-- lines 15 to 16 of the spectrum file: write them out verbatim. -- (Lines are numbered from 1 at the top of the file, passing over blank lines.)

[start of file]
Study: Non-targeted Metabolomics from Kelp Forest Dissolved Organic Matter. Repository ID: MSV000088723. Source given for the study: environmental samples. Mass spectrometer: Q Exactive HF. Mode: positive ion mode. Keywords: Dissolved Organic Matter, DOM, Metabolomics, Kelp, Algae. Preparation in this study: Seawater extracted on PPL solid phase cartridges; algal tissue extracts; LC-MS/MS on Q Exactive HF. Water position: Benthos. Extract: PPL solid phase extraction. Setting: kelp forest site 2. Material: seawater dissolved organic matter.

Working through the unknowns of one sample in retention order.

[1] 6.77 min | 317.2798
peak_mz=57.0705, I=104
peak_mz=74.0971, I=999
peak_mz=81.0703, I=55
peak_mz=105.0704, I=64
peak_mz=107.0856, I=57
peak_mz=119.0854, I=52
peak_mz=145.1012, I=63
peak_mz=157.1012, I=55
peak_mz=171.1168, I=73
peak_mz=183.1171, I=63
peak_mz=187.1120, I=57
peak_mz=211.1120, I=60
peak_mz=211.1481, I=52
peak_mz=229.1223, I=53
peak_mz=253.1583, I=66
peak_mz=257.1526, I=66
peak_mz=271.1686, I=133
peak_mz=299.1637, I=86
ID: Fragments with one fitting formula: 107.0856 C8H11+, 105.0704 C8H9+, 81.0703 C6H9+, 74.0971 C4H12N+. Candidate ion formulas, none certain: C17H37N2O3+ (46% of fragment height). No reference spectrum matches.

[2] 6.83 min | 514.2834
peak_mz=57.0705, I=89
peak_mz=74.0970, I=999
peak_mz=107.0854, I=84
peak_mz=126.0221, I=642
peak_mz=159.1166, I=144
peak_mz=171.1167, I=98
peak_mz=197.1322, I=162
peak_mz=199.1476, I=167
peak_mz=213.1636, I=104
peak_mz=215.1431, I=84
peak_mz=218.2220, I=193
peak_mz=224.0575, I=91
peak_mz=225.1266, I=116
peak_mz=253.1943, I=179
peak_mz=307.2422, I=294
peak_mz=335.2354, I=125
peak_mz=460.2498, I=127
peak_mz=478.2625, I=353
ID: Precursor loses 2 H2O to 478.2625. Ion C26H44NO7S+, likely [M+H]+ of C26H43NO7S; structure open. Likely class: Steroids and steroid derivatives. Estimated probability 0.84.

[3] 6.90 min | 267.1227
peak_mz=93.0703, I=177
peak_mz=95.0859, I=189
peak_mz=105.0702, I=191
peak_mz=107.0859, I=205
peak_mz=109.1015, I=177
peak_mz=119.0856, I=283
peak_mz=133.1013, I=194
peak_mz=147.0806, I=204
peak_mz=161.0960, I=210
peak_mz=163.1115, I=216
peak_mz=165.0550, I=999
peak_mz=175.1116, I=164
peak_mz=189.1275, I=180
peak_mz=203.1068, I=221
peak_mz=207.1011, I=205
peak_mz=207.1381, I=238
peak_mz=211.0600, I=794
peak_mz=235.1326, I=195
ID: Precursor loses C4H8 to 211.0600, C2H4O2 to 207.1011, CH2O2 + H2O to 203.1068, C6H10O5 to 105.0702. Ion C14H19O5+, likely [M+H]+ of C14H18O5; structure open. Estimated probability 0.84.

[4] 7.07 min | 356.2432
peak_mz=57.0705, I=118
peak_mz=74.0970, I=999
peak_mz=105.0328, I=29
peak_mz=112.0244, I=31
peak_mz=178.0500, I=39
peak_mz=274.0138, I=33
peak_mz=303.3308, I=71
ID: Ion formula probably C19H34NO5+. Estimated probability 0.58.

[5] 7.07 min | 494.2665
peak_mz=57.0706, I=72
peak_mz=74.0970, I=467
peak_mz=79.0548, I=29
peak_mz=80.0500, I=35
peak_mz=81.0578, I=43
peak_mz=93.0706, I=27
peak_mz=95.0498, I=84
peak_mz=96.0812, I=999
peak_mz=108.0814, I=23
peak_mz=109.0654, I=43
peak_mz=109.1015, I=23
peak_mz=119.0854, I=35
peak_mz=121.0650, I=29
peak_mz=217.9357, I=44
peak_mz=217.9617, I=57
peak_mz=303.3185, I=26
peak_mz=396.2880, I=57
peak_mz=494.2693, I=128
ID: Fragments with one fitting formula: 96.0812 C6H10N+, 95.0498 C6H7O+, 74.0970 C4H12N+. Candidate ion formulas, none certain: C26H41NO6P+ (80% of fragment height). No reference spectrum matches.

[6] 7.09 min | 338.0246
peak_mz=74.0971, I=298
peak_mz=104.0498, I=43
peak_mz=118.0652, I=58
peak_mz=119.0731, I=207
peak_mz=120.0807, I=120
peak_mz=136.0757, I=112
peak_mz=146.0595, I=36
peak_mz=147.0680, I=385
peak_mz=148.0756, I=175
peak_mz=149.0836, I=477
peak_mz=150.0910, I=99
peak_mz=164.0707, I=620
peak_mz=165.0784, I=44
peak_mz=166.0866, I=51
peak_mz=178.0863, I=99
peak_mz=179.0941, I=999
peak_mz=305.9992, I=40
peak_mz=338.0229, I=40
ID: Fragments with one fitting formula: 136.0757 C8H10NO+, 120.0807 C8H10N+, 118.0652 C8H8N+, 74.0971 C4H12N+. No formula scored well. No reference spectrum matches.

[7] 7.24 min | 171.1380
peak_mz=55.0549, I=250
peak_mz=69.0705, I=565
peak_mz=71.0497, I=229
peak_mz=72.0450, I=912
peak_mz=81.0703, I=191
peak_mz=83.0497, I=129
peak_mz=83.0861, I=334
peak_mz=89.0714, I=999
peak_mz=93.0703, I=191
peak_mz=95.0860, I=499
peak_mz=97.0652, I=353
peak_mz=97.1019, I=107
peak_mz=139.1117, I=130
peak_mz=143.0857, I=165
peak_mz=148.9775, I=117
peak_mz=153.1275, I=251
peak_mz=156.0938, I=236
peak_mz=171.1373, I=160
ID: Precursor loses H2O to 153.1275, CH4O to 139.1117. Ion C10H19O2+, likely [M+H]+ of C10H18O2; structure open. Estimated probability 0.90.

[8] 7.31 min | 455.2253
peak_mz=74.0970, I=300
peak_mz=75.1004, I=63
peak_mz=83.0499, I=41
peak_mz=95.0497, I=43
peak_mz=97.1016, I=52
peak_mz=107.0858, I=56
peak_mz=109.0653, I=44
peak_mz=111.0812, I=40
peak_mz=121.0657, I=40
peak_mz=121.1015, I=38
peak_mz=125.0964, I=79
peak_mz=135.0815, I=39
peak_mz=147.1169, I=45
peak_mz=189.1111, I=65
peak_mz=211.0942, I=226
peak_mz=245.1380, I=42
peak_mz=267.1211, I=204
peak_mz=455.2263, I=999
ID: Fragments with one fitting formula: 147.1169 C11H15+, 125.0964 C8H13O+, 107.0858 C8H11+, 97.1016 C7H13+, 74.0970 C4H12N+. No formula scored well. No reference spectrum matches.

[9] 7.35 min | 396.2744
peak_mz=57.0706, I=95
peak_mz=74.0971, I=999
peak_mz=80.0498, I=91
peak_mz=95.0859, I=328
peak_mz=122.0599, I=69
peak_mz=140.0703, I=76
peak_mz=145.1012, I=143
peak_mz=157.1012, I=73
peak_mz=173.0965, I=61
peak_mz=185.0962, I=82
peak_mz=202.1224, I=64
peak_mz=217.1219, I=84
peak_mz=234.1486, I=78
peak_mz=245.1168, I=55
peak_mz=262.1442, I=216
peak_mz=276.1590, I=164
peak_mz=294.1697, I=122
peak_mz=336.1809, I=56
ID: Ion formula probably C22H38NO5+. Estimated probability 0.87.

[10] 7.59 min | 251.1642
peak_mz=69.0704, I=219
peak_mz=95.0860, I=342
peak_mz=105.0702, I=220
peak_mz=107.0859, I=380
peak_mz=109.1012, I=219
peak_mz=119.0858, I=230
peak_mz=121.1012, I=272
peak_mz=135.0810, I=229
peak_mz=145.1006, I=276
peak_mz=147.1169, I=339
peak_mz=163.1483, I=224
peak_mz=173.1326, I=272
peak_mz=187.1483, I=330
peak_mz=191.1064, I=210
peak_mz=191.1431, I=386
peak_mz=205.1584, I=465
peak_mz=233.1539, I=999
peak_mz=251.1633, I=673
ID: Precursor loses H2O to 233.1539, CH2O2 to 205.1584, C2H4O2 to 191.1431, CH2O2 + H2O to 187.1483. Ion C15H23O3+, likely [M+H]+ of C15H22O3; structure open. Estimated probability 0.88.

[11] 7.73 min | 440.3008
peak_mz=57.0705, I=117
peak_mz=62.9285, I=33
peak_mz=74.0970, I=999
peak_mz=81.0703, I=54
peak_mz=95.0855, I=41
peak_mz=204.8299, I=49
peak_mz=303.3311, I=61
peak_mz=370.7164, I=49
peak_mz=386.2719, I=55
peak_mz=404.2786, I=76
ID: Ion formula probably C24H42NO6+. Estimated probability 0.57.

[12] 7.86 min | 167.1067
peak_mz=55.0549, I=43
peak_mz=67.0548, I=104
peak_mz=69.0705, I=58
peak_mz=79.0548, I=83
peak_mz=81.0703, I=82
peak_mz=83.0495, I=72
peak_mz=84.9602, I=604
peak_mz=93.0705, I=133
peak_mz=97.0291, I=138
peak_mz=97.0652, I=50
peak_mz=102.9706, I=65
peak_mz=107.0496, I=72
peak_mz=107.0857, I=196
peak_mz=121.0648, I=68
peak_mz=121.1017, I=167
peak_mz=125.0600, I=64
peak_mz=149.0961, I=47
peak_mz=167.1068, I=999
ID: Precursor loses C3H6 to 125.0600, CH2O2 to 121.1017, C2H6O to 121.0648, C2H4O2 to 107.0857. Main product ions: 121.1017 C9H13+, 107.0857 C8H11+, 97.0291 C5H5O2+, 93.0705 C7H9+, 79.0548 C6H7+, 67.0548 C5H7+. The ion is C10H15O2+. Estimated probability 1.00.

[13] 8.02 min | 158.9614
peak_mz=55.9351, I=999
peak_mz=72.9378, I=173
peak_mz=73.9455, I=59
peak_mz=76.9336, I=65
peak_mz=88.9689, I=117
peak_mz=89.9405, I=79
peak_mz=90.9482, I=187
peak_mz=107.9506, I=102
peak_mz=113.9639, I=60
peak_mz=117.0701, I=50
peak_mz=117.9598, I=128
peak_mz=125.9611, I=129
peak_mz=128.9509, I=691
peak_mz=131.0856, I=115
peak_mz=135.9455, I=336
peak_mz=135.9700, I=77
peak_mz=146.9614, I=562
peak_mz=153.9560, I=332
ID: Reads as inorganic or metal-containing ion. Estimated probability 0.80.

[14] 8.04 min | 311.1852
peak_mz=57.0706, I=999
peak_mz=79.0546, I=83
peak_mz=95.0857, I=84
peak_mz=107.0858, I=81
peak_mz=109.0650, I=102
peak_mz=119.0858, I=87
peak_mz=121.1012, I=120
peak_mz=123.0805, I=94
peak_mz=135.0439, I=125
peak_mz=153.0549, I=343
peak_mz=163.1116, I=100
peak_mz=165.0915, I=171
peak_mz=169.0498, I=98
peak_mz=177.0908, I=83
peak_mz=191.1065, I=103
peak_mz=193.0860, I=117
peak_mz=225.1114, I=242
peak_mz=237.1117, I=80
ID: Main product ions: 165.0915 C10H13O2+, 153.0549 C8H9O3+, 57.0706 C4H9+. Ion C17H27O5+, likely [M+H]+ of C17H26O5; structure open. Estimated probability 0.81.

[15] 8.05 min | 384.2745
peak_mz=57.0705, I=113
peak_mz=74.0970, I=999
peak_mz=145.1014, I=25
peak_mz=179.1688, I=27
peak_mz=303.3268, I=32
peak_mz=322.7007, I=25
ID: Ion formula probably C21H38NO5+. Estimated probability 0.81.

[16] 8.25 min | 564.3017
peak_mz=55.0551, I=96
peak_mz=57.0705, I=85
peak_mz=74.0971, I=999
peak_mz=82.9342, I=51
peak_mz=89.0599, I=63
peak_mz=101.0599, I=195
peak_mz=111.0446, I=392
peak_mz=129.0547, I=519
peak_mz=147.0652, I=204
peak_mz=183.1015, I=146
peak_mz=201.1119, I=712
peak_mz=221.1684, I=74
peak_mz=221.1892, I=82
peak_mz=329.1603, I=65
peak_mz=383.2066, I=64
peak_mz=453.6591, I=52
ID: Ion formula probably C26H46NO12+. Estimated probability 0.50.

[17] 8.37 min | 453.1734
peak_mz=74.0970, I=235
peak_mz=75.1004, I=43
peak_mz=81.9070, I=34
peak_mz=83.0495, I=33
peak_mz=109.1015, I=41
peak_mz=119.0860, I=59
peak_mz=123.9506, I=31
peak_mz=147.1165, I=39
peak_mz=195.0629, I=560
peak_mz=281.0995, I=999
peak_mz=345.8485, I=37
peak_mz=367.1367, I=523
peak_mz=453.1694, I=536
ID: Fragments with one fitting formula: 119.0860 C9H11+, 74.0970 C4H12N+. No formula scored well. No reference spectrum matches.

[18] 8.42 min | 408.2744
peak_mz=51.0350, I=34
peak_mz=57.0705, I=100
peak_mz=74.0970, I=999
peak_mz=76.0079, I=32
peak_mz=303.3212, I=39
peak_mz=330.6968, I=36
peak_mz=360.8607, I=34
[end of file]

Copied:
peak_mz=211.1120, I=60
peak_mz=211.1481, I=52